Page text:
A proactive approach to maintenance in inclement weather is always recommended. We recommend a written policy that is communicated to all staff, and reiterated in the event of an weather event. This plan should include both mandatory and recommended strategies, which may include the following:
- Communicate with patrons as appropriate to convey potential impacts as well as recommendations for when and how to safely park.
- Do not pile snow on top of the garage. If snow is piled, it can exceed the live load capacity of the structure. This will create potential structural failure, or even collapse. Contact us to verify the acceptable depth of snow within your facility.
- Use a portable snow melt, or haul the snow out of the garage. Dumping the snow over the side of the garage is acceptable when done safely. However, be sure to make provisions to prevent snow from falling into the garage. Additionally, it is important to fence the dumping zone, as well as provide signage to notify pedestrians of potential falling snow.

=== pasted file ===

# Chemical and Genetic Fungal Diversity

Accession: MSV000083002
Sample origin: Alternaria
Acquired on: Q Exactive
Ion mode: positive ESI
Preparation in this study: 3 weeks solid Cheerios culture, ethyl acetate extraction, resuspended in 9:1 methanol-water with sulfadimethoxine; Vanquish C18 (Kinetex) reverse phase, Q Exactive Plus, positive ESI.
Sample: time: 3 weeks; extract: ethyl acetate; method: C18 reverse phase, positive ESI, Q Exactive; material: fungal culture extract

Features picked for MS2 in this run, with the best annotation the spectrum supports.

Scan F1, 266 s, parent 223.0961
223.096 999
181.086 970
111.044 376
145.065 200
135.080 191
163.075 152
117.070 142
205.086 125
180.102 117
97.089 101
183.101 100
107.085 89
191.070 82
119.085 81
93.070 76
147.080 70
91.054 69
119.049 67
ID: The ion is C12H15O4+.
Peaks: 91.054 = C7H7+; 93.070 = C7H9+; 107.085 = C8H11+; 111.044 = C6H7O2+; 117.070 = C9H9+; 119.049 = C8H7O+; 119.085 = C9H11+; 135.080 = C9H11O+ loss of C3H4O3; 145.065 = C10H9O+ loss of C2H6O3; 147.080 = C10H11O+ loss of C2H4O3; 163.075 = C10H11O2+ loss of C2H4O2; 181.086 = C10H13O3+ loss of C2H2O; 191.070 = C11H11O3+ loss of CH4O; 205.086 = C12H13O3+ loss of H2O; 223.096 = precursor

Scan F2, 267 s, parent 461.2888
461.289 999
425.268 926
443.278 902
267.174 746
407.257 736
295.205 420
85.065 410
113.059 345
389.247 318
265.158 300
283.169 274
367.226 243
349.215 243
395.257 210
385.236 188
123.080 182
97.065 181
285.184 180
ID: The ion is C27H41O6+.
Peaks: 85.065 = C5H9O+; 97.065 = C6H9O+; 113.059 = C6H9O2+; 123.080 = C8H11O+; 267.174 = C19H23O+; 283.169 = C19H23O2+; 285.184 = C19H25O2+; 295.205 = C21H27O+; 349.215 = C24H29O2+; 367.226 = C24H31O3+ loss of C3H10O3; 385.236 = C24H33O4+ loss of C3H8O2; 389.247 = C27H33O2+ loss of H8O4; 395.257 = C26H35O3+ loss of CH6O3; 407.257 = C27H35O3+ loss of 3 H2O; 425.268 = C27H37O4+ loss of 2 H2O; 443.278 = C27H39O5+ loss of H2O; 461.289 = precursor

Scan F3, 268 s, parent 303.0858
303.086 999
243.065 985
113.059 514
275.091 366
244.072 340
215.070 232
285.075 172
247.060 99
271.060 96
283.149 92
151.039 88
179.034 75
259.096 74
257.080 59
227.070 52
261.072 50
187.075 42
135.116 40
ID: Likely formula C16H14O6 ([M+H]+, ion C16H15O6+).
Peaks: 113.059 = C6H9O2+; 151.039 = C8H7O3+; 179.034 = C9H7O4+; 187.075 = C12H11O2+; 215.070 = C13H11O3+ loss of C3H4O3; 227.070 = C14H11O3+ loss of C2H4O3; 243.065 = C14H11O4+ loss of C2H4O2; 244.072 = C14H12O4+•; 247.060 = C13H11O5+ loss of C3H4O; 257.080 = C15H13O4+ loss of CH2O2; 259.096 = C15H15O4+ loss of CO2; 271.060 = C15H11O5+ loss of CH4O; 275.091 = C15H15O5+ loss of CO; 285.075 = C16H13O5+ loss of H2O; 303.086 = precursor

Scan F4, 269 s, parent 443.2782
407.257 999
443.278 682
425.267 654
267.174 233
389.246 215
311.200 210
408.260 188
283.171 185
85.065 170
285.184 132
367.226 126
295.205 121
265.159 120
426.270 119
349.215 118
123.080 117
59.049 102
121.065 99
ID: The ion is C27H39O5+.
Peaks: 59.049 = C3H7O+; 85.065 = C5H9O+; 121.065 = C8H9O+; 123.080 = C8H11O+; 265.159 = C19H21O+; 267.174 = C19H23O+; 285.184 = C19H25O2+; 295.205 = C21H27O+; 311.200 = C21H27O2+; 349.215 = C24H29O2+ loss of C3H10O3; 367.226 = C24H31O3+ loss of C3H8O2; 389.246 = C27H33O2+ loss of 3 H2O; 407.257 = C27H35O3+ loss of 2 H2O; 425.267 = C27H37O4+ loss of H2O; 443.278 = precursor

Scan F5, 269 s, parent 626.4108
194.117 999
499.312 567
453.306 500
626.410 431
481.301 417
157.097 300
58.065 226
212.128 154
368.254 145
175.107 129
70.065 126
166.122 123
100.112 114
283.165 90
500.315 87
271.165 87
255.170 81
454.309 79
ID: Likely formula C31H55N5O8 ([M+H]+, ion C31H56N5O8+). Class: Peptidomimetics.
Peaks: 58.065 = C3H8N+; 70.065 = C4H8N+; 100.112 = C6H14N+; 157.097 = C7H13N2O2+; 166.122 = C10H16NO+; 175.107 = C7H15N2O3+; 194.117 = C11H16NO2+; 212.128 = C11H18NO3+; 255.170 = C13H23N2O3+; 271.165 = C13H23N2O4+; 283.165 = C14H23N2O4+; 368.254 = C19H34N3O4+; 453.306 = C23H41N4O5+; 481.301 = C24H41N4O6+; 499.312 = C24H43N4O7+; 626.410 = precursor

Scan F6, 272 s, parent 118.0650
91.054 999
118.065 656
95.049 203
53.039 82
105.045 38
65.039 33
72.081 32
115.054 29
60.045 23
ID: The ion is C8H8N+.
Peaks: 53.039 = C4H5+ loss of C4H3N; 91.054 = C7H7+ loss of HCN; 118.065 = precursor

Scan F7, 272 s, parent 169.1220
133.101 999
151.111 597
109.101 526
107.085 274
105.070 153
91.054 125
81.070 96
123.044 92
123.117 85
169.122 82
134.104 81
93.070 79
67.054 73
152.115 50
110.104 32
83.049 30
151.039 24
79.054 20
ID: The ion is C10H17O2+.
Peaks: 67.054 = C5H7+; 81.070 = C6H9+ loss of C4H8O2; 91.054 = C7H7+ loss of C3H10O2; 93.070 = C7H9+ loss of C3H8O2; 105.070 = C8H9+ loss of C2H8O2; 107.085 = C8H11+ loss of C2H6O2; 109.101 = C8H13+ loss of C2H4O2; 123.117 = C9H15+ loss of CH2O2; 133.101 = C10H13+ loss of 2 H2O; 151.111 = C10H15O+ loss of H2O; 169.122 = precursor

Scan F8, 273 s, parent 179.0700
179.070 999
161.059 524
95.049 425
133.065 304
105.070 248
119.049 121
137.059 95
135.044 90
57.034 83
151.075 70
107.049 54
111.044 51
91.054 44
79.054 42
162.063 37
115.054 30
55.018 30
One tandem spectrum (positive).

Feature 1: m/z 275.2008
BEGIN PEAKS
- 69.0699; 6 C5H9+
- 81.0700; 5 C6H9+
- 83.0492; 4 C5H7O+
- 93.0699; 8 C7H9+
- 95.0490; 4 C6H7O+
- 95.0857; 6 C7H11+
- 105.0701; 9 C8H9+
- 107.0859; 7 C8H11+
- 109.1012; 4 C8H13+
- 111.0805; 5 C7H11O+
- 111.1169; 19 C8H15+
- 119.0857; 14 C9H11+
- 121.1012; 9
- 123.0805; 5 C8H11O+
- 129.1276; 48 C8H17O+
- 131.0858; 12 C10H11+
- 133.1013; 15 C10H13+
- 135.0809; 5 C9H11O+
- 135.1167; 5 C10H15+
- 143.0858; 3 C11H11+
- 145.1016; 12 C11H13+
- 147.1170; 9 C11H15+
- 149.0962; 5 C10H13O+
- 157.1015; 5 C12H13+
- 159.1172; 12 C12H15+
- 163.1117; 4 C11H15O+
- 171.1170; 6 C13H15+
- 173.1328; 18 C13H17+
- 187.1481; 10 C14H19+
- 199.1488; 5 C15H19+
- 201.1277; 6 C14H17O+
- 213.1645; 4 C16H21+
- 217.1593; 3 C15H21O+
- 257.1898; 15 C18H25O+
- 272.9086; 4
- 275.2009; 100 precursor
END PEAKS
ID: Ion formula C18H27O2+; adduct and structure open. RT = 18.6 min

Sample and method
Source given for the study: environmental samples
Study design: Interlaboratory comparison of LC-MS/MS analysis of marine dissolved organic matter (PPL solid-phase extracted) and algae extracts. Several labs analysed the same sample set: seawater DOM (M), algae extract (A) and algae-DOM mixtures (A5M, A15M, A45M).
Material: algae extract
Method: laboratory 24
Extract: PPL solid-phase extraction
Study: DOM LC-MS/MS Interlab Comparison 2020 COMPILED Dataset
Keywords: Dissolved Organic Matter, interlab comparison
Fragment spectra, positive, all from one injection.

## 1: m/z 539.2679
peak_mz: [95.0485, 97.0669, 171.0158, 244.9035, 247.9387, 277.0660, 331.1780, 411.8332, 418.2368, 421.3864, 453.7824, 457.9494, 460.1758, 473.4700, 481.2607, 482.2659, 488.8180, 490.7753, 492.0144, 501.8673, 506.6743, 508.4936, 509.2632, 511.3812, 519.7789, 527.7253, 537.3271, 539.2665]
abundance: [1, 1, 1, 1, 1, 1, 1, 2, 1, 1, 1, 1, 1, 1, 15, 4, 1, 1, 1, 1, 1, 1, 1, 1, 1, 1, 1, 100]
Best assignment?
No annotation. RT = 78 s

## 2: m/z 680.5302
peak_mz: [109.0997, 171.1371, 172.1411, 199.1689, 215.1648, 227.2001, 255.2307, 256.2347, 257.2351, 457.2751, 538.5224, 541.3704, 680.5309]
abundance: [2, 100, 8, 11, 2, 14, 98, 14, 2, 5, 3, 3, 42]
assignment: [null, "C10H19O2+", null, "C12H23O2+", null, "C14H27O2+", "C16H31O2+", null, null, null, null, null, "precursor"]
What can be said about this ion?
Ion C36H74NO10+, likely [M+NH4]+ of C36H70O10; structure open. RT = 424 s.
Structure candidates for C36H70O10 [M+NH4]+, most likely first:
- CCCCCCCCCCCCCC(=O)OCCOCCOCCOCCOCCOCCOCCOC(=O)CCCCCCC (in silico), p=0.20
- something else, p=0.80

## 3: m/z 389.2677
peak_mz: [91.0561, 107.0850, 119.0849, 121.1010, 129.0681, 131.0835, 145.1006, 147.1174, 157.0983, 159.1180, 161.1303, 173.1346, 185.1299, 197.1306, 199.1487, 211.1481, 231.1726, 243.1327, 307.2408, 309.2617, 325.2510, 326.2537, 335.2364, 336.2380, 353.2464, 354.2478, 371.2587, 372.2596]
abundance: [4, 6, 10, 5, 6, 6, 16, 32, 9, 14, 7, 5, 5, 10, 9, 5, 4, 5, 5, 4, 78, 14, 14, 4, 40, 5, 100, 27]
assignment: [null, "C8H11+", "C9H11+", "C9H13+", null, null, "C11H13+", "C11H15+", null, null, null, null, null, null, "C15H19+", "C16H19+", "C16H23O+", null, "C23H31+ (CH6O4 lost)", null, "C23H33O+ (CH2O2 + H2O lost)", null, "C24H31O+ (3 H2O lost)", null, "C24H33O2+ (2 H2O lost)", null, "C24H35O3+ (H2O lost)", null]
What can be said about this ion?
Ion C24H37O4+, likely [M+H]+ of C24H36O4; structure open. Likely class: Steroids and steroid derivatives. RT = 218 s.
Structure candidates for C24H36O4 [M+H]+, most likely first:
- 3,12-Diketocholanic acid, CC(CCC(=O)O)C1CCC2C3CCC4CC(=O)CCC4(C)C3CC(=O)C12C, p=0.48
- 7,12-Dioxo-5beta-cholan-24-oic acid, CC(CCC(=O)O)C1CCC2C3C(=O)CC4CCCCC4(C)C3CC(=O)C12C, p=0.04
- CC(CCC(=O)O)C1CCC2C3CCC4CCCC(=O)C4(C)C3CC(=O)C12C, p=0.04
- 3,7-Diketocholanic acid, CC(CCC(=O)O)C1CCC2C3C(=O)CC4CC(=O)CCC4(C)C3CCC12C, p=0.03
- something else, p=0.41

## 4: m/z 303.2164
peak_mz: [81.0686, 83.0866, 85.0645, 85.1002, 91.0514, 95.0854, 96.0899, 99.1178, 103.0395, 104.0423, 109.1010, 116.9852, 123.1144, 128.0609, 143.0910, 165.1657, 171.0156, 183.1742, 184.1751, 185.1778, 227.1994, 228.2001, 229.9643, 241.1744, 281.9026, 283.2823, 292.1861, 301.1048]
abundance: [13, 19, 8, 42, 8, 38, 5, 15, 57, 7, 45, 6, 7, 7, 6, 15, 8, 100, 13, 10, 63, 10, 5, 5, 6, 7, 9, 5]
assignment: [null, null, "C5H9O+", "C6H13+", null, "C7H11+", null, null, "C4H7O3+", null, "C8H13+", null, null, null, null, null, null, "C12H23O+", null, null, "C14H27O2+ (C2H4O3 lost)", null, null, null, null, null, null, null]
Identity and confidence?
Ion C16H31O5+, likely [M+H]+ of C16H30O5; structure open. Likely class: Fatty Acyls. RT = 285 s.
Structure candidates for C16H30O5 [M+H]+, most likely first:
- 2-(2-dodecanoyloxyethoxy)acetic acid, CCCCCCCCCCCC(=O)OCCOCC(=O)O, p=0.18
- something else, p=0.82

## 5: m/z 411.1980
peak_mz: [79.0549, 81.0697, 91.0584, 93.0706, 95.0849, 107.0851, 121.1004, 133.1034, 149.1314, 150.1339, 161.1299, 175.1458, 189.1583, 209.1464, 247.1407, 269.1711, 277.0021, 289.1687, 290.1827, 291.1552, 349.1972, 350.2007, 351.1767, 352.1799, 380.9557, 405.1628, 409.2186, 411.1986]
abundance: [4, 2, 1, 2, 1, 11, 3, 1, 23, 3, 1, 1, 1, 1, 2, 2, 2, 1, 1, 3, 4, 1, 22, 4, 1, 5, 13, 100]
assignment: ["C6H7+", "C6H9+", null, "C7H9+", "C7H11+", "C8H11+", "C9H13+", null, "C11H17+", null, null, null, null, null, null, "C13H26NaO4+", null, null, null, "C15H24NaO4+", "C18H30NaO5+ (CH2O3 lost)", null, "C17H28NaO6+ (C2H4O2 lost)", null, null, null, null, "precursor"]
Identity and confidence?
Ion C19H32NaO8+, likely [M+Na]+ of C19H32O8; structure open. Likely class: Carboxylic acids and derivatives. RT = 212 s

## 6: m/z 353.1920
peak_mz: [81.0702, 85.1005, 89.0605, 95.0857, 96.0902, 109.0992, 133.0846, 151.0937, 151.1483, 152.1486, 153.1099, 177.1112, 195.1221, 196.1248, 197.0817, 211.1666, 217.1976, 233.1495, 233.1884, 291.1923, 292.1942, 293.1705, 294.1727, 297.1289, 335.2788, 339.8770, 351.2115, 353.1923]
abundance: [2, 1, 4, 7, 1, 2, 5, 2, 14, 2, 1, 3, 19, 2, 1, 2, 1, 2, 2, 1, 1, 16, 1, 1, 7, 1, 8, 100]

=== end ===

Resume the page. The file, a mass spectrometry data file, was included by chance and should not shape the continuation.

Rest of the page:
- If using a snowplow, with a heavy rubber cutting edge attached to the bottom, or with shoes designed to keep the steel blade from contacting the concrete floor surface. Keep the steel blade one-half inch above the floor surface to avoid damage to concrete, expansion joint systems, joint sealants and traffic topping systems. Plowing should be done away from joints, not across them.
- The snow removal contractor must be aware of the locations of expansion joints and curbs. This can be achieved by adding signage and flexible bollards that will notify the snow plow driver of the locations of expansion joints and curbs. The plow should be raised at the expansion joints to prevent damage.
- Off-peak snow removal operation may be required to deal with heavy snowfalls effectively and safely.
- Prohibit vehicles with studded snow tires and tire chains, as these can cause damage to concrete, expansion joint systems, and traffic looping systems.
- Continually evaluate entry/exit lanes and the top level, as they are vulnerable to icing when water drains from sun-warmed surfaces into shaded areas. Standing water in these areas can create slip-and-fall hazards, as well as contribute to deterioration of concrete.